Source: Environmental Leader.


3.1 Data Source

The strategy used for this systematic review was an extensive search of databases such as ‘Academic Search Premier’,
‘Google Scholar’, ‘ERIC’, ‘Science Direct’, and ‘Psychology
and Behavioral Sciences Collection’. The key words entered for the search procedure were ‘energy’, ‘efficiency’, ‘EE tech- nology’, ‘technology diffusion’, and ‘technology adoption’. In this process various social, environmental, and psychological jour- nals (e.g., Journal of Applied Psychology, Journal of Environ- mental Psychology, The Journal of Consumer Affairs, Energy Policy, etc.) were consulted. Further, reference lists of all found articles were reviewed to identify additional published material. This process was repeated till saturation.

3.2 Inclusion and Exclusion Criteria

The entire search process resulted in more than 200 research studies. In order to be selected for the review, it was decided that individual studies that refer to diffusion of EE technologies with specific problems will not be included. Instead, studies that comment on broader perspectives would be included. Additionally, the selection pool was restricted to peer- reviewed articles only. The selection pool was further restrict- ed pertaining to qualitative or quantitative research published since 1973, when the oil crisis drew the attention of research- ers. Further exclusion criteria employed were: all articles that were published in languages other than English, articles that were redundant and duplication of published research, and articles that only contained discussion about a single, individ-


The natural rate of diffusion of new products depends on many factors. It follows its own S-curve where at the very be- ginning there are less people adopting it, and as time pro- gresses more and more people start using it. Every new prod- uct follows the S-Curve shown in Fig 2 with its own slope. Energy efficiency is a relatively new concept, so it might take a while before more and more people gets accustomed to it. The characteristics of the diffusion curve depend on the character- istics of adopters and potential adopters. This may be guided by factors such as the nature of the adopters, the financial abil- ity of the adopters, the advantages of the equipment presently used by the adopters, and their exposure to technologies. This heterogeneous character of the adopters leads to the difference in the expected returns. As a result, only those people to whom the investment seems profitable will be the early adopters. However, over time as the product becomes com- mon and cheaper and the technology becomes widely availa- ble more and more people will start adopting it. Thus, a time will reach in the diffusion curve where the slope becomes ze- ro.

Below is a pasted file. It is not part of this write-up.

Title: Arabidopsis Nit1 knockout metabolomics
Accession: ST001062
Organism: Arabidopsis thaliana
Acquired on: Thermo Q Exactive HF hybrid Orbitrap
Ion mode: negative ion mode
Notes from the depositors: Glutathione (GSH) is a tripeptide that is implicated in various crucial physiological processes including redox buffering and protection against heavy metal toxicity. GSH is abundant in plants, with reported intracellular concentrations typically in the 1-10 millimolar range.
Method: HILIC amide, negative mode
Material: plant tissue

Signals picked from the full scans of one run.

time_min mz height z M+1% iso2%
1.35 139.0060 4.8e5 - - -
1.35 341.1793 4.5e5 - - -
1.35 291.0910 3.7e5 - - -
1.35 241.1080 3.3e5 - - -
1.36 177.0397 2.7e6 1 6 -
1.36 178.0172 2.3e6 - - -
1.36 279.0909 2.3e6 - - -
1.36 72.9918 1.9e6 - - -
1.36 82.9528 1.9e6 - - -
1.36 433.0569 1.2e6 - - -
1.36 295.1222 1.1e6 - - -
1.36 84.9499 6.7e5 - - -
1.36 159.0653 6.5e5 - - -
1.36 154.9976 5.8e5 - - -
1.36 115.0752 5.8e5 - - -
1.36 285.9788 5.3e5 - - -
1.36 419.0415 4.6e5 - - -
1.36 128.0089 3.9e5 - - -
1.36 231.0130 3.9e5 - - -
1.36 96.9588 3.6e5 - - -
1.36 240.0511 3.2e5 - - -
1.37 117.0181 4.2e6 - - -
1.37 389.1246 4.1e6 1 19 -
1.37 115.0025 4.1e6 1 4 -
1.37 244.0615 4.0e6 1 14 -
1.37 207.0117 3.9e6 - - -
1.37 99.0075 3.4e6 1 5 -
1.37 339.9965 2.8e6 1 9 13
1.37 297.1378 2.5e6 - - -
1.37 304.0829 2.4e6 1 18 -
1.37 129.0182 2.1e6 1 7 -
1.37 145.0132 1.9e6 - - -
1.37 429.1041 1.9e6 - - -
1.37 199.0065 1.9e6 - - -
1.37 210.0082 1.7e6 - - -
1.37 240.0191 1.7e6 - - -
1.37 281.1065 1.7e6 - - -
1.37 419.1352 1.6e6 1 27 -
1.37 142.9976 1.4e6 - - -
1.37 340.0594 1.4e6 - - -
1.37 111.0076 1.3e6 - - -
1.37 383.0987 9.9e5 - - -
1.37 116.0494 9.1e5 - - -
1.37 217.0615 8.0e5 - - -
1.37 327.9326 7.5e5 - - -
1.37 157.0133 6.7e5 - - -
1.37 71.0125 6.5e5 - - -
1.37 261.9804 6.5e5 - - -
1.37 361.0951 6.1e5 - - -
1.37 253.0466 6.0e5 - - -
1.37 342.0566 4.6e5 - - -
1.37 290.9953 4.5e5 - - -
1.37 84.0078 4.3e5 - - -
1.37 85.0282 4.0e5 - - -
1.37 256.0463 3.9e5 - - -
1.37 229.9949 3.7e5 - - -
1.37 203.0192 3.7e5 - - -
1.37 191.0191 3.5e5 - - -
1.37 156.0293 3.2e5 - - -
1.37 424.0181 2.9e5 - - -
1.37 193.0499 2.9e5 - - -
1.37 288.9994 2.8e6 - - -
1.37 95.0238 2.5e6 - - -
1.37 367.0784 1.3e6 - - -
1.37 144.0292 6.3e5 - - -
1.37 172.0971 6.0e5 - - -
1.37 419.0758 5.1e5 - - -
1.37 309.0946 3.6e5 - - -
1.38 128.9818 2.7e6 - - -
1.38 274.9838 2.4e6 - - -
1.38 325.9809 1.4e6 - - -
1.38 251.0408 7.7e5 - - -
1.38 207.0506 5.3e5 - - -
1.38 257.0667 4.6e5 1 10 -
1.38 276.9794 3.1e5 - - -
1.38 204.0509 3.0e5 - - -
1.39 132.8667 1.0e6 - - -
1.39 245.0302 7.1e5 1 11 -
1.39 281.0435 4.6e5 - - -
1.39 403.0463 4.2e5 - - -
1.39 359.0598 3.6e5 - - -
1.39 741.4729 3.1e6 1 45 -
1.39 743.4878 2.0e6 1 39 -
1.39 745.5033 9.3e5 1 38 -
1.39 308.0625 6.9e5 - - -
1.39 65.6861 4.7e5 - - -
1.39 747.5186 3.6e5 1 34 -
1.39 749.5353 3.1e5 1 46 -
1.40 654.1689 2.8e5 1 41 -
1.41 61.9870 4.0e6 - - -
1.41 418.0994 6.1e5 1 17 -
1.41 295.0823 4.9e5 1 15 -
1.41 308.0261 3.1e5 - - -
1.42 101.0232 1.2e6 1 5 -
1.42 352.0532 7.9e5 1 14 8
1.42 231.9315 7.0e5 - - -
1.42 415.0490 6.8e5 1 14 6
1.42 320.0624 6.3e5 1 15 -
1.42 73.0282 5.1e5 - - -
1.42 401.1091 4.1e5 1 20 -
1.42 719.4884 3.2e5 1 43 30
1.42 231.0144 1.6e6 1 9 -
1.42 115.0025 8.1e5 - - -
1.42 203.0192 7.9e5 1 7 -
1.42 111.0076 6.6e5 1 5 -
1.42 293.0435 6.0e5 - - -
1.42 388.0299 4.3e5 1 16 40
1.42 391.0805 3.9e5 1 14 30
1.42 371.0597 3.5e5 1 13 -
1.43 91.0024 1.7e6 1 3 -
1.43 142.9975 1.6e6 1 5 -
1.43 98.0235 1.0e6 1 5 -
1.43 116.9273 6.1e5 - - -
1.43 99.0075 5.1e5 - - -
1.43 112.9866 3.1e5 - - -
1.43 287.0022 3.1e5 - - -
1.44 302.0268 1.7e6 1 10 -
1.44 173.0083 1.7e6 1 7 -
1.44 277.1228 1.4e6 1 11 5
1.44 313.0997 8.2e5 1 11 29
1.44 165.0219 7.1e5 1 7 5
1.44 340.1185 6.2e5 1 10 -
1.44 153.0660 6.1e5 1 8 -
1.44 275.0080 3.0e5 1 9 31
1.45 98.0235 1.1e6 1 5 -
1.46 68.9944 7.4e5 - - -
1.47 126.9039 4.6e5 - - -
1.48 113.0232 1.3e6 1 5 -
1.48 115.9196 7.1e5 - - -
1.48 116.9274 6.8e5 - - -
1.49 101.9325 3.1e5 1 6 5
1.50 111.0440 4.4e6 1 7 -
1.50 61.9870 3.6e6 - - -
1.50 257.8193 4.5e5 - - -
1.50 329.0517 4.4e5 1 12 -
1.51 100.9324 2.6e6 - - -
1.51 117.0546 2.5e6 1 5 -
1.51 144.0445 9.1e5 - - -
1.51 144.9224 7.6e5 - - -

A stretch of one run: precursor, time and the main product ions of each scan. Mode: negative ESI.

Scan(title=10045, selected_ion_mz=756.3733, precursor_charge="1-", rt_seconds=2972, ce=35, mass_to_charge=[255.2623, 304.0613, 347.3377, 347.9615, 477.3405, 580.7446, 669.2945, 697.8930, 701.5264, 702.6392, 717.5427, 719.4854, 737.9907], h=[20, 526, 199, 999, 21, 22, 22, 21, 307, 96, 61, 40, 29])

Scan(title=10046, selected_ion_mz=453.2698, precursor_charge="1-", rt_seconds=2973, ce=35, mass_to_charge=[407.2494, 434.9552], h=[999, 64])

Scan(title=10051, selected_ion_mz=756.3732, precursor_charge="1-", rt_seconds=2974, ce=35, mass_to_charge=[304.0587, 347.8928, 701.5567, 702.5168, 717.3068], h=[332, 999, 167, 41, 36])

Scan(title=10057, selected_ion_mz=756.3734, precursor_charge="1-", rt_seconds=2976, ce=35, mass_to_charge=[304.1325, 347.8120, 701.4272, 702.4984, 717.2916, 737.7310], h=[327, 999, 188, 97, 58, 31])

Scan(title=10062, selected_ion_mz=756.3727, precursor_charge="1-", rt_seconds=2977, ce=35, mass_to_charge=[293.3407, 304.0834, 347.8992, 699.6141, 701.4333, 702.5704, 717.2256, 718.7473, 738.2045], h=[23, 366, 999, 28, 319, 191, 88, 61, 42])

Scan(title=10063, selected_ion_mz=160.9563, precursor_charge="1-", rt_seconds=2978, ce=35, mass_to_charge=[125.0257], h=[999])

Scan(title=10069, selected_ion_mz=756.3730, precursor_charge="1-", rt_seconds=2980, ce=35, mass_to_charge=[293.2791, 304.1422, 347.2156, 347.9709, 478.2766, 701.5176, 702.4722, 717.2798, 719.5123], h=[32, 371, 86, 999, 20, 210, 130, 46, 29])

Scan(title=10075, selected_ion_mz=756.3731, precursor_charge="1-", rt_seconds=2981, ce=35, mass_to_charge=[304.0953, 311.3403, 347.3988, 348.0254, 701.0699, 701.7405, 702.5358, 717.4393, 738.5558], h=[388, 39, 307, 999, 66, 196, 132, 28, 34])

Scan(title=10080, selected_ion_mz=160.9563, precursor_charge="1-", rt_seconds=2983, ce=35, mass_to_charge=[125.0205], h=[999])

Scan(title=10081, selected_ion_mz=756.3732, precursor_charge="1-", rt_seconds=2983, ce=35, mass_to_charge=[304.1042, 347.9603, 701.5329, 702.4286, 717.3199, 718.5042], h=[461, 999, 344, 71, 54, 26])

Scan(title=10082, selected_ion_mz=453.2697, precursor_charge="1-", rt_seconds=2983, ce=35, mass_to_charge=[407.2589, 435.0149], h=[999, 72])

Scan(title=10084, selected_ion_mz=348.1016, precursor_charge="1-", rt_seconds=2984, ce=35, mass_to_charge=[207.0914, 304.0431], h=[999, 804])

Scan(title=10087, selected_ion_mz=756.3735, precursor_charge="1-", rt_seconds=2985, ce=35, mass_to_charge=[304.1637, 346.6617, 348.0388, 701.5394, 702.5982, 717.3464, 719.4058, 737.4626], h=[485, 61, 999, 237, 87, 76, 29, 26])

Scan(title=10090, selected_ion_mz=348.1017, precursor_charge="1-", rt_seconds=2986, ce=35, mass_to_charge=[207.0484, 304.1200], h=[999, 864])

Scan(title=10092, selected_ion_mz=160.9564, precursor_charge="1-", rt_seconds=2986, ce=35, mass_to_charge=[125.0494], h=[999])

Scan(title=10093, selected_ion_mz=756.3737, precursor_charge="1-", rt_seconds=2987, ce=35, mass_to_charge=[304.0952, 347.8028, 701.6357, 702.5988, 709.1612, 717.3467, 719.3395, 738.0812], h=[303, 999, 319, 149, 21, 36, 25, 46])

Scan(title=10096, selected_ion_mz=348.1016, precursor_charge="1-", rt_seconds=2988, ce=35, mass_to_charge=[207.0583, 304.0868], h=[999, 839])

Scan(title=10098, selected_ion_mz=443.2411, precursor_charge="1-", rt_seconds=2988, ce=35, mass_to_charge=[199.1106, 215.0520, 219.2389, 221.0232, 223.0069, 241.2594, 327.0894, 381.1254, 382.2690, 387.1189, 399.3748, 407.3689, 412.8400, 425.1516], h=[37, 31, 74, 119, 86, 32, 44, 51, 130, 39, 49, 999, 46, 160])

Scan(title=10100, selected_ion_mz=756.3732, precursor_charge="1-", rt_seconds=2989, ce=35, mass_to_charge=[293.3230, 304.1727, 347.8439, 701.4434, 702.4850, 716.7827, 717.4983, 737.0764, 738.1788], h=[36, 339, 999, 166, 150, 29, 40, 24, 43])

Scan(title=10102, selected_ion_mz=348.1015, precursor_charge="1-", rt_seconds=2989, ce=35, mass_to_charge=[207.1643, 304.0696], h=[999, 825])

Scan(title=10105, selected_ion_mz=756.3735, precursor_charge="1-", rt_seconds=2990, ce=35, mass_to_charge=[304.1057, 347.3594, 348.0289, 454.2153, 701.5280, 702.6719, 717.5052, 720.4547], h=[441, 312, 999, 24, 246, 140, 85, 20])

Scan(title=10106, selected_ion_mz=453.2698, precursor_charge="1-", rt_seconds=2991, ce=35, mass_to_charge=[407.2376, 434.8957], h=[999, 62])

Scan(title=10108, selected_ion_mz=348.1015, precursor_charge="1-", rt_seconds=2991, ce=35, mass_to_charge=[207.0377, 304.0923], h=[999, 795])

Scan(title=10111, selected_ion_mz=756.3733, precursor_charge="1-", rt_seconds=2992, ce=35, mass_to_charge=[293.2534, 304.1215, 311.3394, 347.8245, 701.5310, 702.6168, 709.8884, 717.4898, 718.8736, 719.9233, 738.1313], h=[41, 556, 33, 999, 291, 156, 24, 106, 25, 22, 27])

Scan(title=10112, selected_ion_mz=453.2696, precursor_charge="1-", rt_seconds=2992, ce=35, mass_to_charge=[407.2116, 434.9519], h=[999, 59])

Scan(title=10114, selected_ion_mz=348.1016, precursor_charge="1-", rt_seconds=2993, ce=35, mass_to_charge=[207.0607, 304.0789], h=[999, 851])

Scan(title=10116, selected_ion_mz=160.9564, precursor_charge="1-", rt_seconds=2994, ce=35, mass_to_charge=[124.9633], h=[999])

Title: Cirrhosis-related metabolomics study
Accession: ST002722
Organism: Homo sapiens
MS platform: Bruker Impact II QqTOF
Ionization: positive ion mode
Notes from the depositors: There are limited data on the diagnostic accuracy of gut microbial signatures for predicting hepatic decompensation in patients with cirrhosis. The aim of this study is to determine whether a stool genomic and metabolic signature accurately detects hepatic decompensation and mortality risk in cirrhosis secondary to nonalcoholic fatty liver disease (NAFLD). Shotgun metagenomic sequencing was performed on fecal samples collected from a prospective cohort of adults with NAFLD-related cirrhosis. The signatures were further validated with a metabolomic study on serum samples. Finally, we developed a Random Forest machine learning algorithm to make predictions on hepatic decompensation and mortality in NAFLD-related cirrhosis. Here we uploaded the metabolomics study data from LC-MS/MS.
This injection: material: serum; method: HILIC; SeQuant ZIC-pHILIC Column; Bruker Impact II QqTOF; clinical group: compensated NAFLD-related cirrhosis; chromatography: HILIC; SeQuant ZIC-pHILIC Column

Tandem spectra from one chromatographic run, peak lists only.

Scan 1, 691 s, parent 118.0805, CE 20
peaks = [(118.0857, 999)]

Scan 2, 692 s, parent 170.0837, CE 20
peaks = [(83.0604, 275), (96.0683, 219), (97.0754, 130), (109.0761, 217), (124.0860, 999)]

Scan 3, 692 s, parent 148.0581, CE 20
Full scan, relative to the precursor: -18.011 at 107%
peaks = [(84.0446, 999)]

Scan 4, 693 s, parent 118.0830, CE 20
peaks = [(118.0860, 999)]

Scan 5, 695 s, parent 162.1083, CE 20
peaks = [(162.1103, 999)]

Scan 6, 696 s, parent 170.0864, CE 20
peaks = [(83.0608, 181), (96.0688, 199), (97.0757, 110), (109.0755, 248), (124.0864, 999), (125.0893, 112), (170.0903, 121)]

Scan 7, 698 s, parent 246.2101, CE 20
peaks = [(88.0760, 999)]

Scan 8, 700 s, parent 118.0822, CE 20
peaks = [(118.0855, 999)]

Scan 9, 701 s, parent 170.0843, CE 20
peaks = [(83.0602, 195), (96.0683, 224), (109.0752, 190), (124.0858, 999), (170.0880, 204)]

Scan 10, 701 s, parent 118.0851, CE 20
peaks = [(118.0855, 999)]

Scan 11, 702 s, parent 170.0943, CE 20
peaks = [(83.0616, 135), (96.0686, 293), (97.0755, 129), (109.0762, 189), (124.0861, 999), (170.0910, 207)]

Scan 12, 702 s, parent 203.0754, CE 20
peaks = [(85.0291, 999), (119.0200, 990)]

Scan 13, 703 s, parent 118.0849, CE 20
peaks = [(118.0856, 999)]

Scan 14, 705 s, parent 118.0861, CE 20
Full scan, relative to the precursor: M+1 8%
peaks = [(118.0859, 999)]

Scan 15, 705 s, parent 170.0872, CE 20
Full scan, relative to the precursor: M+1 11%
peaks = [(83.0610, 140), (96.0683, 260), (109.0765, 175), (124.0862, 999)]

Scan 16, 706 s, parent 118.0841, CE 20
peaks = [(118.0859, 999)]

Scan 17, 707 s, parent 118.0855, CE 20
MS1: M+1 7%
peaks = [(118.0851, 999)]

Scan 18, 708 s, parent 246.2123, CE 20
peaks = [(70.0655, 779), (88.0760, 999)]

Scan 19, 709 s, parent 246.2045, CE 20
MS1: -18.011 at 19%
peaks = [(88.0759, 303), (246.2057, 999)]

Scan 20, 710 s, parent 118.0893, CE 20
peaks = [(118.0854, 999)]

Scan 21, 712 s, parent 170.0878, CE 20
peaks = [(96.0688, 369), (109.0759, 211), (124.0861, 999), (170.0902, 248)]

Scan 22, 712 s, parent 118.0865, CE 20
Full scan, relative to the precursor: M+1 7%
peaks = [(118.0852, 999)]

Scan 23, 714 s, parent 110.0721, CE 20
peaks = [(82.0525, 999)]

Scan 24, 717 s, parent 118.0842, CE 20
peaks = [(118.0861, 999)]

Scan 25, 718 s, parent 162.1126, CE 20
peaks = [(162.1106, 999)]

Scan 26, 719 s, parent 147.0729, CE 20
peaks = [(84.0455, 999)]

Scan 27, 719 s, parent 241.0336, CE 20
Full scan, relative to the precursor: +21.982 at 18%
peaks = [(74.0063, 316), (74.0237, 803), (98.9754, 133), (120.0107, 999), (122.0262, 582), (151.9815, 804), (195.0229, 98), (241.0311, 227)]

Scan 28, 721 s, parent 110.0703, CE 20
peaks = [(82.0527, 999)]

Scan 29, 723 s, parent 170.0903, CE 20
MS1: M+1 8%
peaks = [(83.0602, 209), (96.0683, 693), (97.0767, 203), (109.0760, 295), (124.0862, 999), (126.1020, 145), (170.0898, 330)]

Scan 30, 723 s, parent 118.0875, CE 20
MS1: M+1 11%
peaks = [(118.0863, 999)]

In context of EE technologies, it is still in its early adoption phase. The curve exhibits moderate slope testifying the fact that people need to be more aware and educated about the technologies. However, researchers such as Lovins [2] pointed towards alternative sources of energy that were available in abundance, and were renewable and more environment friendly in comparison to the fossil fuels. A consensus regard- ing the concept of energy efficiency was found among several existing studies, which described energy efficiency as “main- taining or increasing the level of useful output or outcome delivered, while reducing energy consumption” [3].

Fig. 1. The Gradual S-shaped path of Technology Diffusion

(Source: Jaffe 1999)

The gap (or difference) between the most EE processes and technologies available and those actually in use is referred to as the ‘energy efficiency gap’. Jaffe [4] sees energy efficiency from the perspective of use of energy efficient technologies. According to him energy efficiency gap is the gap between the most energy efficient technologies available at some point in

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time and those that are actually in use [4]. Based on the availa- ble thoughts, this paper defines energy efficiency gap as the targeted energy savings by EE technologies and the actual savings through the use of the technologies.
The views about the aforementioned model of energy effi- ciency vary within a wide range. Some researchers believe that there cannot be any cost effective solution associated with en- ergy efficiency. On the other hand certain other researchers think that there are certain market barriers which affect the proper implementation of energy efficient technological solu- tions [5]. The question remains of how much energy efficiency can be achieved after overcoming the market barriers.



In order to explain the concept of energy efficiency gap it is very important to learn about the various impediments, which are either slowing or preventing the process of diffusion of EE technologies. The impediments could be mainly characterized as market barriers and market failures. Both market barriers and market failures could be defined as factors that are detri- mental to the diffusion of EE technoogies. The market barriers can be completely transformed into accelerators by proper iplementaion of EE policies. Unlike market barriers, market failures cannot act as accelerators to the diffusion process.

5.1 Market Barriers

Based on comprehensive literature review, this section pre- sents the factors that impedes the diffusion process of EE tech- nologies. However, these barriers can be transformed into accel- erators for diffusion process with proper implementation of poli- cies.
a. Failures in Energy Market: Failures in energy markets,